We’re back from a week’s camping trip at the Wellfleet Bay Wildlife Sanctuary on Cape Cod. The weather was a 70-30 blend of sweltering, nauseating heat and torrential rains. Fortunately, the Cape is a big giant sand bucket, so the rain drains away relatively quickly. And if it has to be 92 degrees and humid, I don’t think there are many better places to be than in the pine needle carpeted barrens up on a rise above the Bay. It was from my hammock under an oak tree that I most enjoyed listening to our neighbors at the next campsite. The Louds, as we dubbed them, were a family of four who arrived in a minivan groaning under the weight of their copious gear. Mrs. Loud, Mr. Loud, Pre-Teen Loud and Little Loud emerged, Mr. Loud looking enthusiastic and sprightly, the remaining Louds looking bewildered.
What followed was several days of bickering, radio playing, and inexplicable inflations and deflations of an air mattress. By contrast, on all other sides, our fellow campers were quiet, deliberate, middle-aged couples, fastidiously avoiding speaking to anyone else. In New England fashion, we typically only nodded to each other in passing.
The first night, I heard someone yelling at Mr. Loud from the tent, “I want an Arnold Palmer! I’m thirsty!” Mr. Loud offered a glass of water instead. “Fine! If you won’t bring me an Arnold Palmer!”
Arguments about hydration continued, as days later, Mr. Loud reminded Pre-Teen Loud to drink water, given the heat. “That doesn’t even make sense! If I drink water, I’ll just pee it out!” she screeched. Like most adolescents, she speaks primarily in italics. That same day, P-T Loud stood on the path to the bathhouse and yelled, “I hate camping! It’s boring, it’s lame, and it’s stupid!” I can only imagine that she saw a look of hurt on her father’s face, because next she yelled, moderating her tone, if not her volume, “I might like it more if it was cooler! Like in the fall!”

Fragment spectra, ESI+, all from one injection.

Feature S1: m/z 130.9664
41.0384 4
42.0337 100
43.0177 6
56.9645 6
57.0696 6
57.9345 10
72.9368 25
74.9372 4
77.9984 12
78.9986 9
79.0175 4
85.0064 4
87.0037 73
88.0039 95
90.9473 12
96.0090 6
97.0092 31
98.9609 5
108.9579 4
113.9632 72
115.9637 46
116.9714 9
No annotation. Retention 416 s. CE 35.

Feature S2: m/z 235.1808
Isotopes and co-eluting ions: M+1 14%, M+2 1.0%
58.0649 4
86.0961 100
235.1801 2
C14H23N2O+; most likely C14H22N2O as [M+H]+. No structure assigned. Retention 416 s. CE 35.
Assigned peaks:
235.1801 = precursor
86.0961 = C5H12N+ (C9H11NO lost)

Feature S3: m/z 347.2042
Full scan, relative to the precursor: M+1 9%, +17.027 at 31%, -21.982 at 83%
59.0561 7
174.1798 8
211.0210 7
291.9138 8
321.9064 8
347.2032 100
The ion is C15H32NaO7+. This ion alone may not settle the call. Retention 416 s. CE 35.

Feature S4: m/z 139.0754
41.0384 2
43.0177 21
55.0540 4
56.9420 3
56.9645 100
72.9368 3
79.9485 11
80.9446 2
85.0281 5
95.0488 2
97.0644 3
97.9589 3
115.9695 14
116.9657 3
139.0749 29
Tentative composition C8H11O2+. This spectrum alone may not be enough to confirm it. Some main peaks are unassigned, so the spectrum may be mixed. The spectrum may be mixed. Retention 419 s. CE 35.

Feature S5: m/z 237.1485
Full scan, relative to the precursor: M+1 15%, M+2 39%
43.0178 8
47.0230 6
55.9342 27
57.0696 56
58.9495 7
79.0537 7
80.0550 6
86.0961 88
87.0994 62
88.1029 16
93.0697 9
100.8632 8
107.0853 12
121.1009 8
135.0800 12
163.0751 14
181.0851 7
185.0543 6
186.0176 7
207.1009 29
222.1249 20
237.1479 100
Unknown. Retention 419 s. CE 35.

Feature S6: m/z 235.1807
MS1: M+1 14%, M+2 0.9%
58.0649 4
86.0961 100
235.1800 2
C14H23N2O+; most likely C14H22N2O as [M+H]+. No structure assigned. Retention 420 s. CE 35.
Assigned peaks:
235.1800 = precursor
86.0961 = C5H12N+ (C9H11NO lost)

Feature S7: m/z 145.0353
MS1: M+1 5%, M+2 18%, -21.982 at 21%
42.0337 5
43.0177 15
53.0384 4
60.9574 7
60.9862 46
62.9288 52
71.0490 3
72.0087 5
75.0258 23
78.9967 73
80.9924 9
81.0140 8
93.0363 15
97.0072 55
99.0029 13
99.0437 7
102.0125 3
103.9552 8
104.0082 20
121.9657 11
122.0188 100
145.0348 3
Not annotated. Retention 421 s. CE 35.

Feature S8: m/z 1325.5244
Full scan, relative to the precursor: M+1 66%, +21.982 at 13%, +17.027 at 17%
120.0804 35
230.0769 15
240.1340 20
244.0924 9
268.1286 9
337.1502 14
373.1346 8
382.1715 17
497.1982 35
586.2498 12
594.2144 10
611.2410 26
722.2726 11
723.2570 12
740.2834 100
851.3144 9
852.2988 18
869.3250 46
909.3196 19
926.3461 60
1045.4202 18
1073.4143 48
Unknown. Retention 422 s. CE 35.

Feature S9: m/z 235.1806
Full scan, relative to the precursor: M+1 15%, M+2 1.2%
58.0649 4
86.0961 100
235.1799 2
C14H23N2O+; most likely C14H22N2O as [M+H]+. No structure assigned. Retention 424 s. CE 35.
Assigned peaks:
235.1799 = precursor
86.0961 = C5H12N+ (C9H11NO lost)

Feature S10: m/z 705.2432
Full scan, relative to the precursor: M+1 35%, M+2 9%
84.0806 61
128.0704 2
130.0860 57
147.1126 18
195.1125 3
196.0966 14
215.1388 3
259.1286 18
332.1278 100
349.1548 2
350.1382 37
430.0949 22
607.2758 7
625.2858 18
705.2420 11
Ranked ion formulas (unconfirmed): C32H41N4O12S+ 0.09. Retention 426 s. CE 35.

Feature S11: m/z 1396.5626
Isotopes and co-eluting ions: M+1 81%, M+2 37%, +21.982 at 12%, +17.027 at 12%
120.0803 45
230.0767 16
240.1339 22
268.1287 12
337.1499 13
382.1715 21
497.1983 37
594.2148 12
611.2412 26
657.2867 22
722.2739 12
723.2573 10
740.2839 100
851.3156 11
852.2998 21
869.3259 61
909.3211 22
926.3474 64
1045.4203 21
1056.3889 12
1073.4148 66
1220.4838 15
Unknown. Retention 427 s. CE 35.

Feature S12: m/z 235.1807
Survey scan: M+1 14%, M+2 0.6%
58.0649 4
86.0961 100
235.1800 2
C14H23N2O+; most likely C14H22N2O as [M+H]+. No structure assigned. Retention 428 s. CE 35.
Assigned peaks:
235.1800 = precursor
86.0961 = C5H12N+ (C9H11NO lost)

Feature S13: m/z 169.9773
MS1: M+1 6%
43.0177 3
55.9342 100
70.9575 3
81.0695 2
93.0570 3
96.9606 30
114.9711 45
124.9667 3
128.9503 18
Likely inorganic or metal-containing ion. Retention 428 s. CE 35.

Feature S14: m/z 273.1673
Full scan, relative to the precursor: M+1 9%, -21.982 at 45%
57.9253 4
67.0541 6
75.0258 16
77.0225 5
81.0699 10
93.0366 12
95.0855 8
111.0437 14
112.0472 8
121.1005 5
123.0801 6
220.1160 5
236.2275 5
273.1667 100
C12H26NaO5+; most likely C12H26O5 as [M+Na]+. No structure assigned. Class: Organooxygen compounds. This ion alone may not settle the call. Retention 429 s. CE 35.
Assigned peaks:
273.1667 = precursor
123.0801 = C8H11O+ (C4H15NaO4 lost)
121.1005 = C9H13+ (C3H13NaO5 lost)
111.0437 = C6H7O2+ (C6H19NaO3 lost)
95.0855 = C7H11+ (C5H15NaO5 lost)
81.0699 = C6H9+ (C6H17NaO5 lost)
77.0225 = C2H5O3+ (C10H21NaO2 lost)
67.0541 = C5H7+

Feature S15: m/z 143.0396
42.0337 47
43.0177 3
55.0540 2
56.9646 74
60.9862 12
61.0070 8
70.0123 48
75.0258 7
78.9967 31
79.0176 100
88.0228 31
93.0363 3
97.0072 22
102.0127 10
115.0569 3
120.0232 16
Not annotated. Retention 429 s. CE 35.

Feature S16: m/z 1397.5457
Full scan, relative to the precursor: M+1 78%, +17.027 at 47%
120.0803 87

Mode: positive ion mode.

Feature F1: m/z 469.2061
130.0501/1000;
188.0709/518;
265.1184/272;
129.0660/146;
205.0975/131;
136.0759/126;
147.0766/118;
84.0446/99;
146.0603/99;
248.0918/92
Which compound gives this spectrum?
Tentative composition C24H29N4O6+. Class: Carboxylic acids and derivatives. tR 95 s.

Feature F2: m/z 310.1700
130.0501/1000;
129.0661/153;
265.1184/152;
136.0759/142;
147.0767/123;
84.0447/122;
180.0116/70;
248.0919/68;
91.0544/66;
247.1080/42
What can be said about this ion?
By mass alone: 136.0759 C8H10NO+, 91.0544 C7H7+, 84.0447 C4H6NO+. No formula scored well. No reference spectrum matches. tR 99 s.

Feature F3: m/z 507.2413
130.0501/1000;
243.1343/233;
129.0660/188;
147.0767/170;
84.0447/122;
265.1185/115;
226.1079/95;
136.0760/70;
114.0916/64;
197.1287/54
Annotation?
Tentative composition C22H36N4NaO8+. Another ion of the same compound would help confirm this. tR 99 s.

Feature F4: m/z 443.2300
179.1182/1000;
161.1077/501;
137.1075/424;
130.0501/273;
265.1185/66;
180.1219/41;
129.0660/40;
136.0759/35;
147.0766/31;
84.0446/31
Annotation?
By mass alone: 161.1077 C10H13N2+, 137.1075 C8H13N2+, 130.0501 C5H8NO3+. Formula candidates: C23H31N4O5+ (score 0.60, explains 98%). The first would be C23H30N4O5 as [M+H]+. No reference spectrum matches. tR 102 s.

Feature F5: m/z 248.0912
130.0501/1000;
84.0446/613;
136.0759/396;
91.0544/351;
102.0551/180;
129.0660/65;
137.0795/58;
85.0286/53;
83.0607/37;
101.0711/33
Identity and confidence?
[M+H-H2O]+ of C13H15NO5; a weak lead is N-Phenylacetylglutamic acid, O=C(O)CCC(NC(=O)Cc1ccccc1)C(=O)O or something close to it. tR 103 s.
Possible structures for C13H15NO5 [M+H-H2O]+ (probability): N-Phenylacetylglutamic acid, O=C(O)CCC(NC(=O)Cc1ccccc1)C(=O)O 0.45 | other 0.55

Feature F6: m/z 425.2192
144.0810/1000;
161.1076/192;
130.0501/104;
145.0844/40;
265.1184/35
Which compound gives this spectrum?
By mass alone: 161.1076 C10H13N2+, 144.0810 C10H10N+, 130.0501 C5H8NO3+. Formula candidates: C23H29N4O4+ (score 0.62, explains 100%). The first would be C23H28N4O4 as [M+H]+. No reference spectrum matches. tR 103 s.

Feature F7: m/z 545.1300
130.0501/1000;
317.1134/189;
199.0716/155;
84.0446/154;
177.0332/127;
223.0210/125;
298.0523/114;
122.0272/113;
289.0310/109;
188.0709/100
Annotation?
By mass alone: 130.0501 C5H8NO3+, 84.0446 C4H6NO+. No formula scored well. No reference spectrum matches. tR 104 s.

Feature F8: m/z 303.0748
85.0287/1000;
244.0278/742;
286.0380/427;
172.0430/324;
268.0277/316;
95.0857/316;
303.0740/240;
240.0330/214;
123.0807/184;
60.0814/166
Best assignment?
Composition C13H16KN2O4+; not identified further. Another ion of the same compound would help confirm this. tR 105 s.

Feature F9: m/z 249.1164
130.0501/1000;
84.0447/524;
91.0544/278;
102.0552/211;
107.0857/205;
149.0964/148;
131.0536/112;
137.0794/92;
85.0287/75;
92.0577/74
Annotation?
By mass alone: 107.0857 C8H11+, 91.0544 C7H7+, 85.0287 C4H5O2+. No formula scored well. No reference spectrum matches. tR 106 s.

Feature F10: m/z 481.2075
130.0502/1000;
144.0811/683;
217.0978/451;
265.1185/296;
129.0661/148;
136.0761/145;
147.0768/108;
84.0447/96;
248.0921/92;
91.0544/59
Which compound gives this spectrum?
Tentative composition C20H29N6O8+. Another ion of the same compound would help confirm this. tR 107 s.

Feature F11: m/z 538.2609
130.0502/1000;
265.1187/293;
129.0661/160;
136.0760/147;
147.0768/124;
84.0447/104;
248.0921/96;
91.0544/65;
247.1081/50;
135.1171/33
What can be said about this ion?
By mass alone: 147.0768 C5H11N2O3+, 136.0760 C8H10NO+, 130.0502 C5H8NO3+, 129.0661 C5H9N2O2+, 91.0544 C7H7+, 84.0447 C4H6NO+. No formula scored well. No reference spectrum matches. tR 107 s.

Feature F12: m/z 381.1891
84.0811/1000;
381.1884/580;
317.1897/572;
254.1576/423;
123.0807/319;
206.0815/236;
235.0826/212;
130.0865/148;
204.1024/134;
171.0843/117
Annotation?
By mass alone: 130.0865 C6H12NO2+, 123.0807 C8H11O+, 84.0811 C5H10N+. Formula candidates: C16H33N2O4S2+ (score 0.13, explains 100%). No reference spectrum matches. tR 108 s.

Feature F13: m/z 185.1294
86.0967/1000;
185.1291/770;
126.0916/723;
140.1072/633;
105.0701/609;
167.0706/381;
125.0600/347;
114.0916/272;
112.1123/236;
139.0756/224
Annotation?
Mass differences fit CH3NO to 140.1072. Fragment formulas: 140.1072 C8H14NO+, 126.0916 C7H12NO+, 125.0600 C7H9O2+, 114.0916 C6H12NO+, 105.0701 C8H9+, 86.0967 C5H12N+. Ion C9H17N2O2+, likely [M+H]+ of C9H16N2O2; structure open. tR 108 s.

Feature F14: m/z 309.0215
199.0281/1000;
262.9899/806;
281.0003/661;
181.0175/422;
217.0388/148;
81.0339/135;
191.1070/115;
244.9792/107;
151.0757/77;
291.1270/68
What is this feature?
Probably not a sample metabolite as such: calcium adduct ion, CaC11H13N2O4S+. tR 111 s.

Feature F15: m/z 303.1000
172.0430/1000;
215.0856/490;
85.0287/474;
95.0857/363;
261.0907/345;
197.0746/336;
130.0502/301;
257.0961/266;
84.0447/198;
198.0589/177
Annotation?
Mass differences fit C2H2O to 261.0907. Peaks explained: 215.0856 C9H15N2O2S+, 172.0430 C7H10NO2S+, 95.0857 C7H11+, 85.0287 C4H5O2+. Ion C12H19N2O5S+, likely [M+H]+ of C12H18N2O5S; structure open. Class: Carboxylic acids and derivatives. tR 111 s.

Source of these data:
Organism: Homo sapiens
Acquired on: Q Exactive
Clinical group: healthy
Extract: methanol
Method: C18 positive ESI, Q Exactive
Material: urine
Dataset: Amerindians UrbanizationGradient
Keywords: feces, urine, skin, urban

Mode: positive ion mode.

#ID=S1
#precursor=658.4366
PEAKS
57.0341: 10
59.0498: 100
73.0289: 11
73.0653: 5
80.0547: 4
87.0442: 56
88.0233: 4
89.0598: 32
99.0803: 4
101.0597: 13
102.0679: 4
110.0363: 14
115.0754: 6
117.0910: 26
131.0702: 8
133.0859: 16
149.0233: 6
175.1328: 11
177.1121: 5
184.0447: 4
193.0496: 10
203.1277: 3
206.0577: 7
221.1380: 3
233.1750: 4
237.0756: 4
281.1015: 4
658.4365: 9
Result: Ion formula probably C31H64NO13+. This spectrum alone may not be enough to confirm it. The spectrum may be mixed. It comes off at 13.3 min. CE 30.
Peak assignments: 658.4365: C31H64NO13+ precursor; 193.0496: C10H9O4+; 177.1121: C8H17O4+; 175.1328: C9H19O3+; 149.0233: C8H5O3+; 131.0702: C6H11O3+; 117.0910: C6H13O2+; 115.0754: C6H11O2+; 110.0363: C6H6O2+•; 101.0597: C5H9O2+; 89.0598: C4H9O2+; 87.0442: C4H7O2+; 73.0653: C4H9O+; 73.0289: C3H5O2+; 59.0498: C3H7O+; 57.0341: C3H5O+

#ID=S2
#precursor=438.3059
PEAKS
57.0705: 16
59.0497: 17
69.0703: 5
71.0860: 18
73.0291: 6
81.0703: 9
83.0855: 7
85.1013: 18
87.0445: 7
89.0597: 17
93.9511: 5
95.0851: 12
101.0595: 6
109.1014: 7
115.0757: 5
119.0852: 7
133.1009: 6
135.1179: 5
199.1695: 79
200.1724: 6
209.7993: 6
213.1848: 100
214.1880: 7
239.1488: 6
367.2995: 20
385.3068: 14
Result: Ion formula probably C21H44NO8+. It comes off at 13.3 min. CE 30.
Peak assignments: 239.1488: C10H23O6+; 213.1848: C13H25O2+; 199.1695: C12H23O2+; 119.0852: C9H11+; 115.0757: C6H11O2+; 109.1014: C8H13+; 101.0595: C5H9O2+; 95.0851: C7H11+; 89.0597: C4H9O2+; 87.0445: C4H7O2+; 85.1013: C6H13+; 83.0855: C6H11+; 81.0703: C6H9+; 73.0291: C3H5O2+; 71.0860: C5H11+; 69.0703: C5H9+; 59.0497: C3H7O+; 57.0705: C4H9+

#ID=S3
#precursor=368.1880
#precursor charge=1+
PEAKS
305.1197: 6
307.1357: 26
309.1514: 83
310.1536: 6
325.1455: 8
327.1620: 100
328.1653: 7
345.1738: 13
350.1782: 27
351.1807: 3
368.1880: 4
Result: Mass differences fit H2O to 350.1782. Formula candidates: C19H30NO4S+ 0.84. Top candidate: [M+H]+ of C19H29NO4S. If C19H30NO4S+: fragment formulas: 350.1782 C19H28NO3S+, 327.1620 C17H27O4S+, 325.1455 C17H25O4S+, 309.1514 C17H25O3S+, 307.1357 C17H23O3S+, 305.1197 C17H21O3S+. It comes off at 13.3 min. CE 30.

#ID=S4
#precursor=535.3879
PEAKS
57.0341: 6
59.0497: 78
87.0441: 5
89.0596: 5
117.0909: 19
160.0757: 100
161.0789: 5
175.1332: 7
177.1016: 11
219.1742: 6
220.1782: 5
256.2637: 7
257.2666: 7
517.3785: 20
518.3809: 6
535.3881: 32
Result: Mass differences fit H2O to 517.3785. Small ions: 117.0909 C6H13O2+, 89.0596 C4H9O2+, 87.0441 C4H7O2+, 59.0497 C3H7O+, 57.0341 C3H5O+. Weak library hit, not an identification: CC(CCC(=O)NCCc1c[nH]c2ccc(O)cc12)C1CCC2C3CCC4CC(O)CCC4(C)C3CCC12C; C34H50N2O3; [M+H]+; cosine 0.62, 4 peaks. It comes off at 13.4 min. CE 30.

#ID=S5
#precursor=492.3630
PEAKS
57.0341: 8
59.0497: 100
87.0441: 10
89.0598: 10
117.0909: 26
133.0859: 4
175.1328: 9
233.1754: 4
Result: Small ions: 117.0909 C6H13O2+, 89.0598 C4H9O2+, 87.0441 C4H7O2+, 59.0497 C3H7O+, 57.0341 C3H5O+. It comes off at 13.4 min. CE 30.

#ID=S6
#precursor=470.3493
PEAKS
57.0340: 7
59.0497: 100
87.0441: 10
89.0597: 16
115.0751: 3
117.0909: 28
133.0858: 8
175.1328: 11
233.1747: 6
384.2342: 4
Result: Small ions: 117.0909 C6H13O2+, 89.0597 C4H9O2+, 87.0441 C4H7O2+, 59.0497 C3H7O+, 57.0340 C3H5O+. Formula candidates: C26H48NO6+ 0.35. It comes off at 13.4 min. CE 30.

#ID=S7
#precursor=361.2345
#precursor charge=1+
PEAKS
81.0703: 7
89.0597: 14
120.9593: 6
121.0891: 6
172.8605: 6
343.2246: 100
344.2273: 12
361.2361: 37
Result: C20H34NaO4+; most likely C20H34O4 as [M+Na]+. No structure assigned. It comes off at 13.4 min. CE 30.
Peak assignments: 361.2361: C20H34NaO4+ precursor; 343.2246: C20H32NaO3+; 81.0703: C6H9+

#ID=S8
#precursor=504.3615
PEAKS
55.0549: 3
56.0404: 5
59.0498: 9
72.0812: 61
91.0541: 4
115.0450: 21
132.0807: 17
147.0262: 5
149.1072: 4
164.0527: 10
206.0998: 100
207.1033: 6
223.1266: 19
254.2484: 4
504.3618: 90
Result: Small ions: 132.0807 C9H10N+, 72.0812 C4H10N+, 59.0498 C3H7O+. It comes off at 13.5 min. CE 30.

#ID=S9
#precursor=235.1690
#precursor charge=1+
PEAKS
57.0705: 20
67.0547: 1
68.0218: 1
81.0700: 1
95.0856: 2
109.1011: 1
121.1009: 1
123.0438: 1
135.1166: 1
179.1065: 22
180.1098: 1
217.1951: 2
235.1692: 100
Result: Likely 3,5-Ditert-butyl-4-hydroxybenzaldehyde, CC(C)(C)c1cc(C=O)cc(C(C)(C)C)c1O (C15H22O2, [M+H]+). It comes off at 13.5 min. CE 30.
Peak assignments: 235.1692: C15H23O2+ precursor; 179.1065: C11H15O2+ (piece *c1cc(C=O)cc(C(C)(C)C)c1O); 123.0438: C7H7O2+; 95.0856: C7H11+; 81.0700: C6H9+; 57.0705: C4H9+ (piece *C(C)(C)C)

The Louds made it through the night of heavy rain, but after that, they largely abandoned the campsite. The last night we were there, they never came back in the evening. Yesterday, as I was packing up, Mr. Loud pulled up alone in the minivan to do the same with his tent, screen house, travel camp kitchen, and so on. I was alone at our site too, having sent the boys and Christophe off on a walk so I could administer my elaborate packing system alone. As I packed, and Mr. Loud packed next door, I thought, “Some families have a camper. He’s a camper, and I’m a camper. The rest of them, what are they? The campees. The people who get camped.” In my case, my campees, my boys, (husband included) are at least content to camp, and generally even enthusiastic. Mr. Loud, it appears, is not so lucky.
When some people drove up scoping out sites for the coming week, they stopped to talk to Mr. Loud, asking if the site gets a lot of ponding in the rain. “It does, but we kept our tent up on the highest spot. The kids loved it! The rain coming down on the tent at night…It was great.” Mr. Loud is putting a brave face on it. I know how that goes, having taken my family on overly ambitious hikes and backpacking trips from time to time. The narrative must be revised to stave off despair.
Mr. Loud knew better than to try that with me, I suppose, because as he readied to go, he called over to me, “Safe trip home! We’re cheating a little–we’re staying three more days in a motel down the road. Heated indoor pool. The girls love it.” I wished him the best, trying very genuinely not to appear smug, because I genuinely wasn’t feeling smug. We can never align the desires of four different people entirely. A family will always be threatening to fly apart from the centrifugal forces* governing each member. Mr. Loud was giving it a good try, and if they all end up by the pool eating take-out sandwiches and drinking Arnold Palmers after all, I raise my own glass to the spirit of the effort.
*sticklers for scientific accuracy, I am aware this does not exist in actual physics, and that we merely perceive it because we falsely perceive ourselves to be in a non-accelerating state when rotating. But in a literary sense, it works.